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About this dog

Welcome to the Chow Chow dog microsite. This page contains detailed information on the breed. From this point you can use the above tabs to navigate to the other Chow Chow pages.

- Kitt Killion

Chow Chow Breed Information

Country of origin - China

Classification and breed standards

FCI:|Group 5 Section 5 #205|Stds
ANKC:|Group 7 Non-sporting|Stds
CKC:|Group 6 Non-sporting|Stds
KC (UK):|Utility|Stds
UKC:|Northern Breeds|Stds

Chow Chow, or Chow, is a breed of dog originating from China, where it is referred to as Songshi Quan (Pinyin: songshi quan ???), which literally means "puffy-lion dog." It is believed that the Chow Chow is one of the native dogs used as the model for the Foo dog, the traditional stone guardians found in front of Buddhist temples and palaces.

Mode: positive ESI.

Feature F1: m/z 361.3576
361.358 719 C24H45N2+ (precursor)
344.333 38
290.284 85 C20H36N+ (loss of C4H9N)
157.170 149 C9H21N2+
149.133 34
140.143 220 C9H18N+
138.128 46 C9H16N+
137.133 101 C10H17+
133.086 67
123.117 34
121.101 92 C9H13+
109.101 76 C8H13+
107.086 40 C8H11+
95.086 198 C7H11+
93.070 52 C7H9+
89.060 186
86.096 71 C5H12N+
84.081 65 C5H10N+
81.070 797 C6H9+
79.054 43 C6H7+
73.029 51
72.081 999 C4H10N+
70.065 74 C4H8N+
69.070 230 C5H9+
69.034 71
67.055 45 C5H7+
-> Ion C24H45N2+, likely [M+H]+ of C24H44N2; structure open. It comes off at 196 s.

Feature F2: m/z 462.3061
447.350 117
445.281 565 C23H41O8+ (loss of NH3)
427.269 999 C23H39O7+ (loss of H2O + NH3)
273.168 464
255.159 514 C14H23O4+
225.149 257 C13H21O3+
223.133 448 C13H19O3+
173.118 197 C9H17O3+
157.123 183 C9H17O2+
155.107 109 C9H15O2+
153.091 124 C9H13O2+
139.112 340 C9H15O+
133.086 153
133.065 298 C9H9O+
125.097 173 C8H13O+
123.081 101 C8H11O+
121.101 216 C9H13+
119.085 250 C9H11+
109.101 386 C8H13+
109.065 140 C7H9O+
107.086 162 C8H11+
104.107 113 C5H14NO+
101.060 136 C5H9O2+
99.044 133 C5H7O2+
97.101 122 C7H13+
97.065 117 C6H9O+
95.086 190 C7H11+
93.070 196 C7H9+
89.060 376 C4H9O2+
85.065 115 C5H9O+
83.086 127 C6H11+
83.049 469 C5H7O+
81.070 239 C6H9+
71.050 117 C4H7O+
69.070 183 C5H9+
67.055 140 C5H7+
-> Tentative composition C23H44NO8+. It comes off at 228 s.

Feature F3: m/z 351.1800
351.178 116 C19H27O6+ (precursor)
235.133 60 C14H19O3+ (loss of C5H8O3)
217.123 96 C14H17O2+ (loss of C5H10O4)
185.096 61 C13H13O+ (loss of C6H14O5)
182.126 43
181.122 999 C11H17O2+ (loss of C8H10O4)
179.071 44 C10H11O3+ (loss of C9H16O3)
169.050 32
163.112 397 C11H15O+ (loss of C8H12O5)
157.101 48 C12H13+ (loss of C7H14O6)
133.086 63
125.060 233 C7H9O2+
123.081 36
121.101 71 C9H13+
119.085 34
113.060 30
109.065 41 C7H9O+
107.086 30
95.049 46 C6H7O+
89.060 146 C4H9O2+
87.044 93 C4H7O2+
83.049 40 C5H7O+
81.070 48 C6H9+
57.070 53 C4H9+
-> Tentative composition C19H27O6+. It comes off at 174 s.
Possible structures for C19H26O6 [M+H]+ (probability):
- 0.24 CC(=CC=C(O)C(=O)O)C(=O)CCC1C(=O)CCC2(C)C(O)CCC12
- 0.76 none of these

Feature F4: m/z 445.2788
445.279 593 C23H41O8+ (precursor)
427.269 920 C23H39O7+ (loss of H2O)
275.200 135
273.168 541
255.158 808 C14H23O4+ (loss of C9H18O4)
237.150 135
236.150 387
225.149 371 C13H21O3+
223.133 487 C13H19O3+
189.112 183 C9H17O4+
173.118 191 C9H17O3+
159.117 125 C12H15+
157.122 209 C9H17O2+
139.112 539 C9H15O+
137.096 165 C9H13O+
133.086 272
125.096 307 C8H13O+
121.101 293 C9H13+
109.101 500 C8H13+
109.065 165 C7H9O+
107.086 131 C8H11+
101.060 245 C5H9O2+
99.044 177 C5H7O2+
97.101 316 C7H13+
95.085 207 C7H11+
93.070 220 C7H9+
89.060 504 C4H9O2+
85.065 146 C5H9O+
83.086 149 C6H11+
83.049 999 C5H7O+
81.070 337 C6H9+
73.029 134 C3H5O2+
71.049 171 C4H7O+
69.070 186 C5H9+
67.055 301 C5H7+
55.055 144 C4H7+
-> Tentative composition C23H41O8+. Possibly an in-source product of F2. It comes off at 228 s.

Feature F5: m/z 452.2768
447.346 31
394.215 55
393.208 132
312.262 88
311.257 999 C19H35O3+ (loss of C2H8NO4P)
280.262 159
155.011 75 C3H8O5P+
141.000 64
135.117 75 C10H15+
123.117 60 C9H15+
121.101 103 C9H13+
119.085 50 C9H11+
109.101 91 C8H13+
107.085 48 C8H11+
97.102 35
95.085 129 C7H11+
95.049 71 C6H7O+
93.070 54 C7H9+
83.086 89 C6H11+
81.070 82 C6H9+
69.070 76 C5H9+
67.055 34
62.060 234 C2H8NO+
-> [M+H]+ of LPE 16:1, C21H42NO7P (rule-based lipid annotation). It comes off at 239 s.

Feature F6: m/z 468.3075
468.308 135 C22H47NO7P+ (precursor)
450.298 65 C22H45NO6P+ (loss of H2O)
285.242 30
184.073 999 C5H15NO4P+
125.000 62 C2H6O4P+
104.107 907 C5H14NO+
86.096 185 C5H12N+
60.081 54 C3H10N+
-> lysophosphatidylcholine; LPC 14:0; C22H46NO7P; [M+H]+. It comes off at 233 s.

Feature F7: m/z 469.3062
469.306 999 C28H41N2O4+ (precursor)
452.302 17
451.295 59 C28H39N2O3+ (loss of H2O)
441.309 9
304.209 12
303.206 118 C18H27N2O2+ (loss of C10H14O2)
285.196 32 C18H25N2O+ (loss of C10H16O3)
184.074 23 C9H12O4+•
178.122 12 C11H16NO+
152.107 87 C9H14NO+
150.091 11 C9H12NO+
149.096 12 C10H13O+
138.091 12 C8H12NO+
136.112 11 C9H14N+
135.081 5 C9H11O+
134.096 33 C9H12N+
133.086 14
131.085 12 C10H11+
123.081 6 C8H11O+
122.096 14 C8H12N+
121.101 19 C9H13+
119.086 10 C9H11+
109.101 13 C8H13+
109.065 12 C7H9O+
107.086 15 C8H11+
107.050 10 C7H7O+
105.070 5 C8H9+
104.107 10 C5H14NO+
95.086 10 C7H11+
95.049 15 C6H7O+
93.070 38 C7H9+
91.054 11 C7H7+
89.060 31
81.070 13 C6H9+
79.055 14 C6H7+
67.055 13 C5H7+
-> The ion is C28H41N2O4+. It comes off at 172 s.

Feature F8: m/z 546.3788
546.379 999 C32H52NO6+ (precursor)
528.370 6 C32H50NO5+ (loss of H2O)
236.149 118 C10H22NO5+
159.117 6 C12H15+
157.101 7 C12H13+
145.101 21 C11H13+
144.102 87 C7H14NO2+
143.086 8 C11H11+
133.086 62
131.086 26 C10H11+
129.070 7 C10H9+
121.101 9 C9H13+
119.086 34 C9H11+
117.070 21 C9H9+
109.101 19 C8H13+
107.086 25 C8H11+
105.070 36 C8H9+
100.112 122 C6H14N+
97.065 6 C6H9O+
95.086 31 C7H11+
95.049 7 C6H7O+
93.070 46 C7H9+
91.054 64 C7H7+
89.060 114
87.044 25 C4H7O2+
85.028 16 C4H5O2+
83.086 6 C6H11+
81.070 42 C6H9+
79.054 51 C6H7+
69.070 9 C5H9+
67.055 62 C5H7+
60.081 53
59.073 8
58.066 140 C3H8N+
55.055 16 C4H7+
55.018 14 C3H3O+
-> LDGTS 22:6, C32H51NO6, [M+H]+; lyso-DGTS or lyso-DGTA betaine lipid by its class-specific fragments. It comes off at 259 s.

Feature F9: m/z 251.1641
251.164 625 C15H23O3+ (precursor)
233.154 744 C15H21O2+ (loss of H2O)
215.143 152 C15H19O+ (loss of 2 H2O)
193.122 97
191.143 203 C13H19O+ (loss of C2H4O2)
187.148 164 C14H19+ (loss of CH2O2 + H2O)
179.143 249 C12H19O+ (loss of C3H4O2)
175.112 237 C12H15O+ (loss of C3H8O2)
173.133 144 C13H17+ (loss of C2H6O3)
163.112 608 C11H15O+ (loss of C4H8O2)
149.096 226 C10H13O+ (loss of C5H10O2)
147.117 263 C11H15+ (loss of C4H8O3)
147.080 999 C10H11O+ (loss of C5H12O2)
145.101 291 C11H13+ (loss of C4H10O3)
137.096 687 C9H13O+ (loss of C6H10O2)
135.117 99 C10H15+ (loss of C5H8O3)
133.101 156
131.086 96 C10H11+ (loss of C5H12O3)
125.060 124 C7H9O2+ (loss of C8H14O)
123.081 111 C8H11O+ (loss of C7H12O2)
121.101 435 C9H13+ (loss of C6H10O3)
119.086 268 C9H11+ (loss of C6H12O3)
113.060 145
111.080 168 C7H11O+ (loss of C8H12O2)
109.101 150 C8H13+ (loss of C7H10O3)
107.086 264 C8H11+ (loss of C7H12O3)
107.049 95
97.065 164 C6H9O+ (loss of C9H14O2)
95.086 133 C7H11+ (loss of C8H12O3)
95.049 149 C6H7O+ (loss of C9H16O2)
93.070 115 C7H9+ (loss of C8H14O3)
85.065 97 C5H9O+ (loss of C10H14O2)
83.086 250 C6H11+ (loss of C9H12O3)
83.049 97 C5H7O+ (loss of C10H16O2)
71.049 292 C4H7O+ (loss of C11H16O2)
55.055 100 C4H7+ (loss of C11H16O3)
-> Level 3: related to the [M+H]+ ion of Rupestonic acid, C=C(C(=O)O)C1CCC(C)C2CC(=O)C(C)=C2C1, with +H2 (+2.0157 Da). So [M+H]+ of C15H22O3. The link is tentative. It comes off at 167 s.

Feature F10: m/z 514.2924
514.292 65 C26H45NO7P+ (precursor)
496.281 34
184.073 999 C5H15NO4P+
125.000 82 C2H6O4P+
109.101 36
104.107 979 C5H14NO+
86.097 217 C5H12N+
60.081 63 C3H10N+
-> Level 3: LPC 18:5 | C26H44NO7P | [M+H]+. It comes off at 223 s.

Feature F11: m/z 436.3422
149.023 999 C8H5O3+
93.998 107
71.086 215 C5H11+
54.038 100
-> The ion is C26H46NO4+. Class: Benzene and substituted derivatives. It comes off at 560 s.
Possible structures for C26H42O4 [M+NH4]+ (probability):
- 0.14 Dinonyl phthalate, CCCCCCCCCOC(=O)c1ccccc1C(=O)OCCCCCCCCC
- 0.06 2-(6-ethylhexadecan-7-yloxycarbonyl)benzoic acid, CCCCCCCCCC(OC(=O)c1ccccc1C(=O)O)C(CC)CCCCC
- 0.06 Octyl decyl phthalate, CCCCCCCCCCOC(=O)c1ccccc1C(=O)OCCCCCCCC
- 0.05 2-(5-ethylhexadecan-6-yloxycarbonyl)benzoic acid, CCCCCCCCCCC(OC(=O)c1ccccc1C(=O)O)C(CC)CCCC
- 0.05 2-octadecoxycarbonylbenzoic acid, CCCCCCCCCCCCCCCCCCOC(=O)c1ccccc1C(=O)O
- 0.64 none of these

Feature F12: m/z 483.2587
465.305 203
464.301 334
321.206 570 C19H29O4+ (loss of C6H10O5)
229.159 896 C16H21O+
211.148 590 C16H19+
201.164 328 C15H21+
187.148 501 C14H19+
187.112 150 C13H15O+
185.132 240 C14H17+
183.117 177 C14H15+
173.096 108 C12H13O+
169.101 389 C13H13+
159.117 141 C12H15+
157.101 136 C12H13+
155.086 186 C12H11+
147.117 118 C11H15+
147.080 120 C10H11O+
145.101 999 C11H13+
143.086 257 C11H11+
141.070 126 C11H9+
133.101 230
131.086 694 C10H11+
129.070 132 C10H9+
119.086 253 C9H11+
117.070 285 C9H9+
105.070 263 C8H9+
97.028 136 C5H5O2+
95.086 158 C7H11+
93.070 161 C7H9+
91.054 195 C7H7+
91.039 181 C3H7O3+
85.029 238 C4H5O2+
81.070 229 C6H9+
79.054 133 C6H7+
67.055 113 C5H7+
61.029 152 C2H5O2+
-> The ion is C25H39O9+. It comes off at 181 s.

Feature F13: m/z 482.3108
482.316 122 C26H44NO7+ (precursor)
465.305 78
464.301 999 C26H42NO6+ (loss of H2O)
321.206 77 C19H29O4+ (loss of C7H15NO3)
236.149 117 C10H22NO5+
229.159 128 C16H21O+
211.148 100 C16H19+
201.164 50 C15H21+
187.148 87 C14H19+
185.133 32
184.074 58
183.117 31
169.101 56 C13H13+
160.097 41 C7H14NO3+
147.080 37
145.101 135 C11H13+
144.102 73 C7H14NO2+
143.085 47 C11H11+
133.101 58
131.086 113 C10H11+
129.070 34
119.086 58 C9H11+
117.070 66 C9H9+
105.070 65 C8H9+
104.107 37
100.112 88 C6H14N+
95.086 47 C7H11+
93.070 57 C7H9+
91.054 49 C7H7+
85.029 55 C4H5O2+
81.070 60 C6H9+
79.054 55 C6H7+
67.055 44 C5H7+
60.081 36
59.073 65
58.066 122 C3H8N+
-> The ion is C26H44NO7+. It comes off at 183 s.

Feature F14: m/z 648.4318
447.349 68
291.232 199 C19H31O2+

1. Appearance

The Chow is a sturdily built dog that is square in profile with broad skull and small, triangular ears that are rounded at the tip. The breed has a very dense coat that is either smooth or rough. The fur is particularly thick around the neck, giving the distinctive ruff or mane. The coat may be one of five colors including red, black, blue, cinnamon, and cream. Individuals with patchy or multicolored coats are considered to be outside the breed standard. Chows are distinguished by their unusual blue-black/purple tongue and very straight hind legs, resulting in a rather stilted gait. The blue-black/purple tongue gene appears to be dominant, as almost all mixed breed dogs who come from a Chow retain the tongue color. This is not to say, however, that every mixed breed dog with spots of purple on the tongue are descended from chows as purple spots on the tongue can be found on a multitude of pure breed dogs.

2. Temperament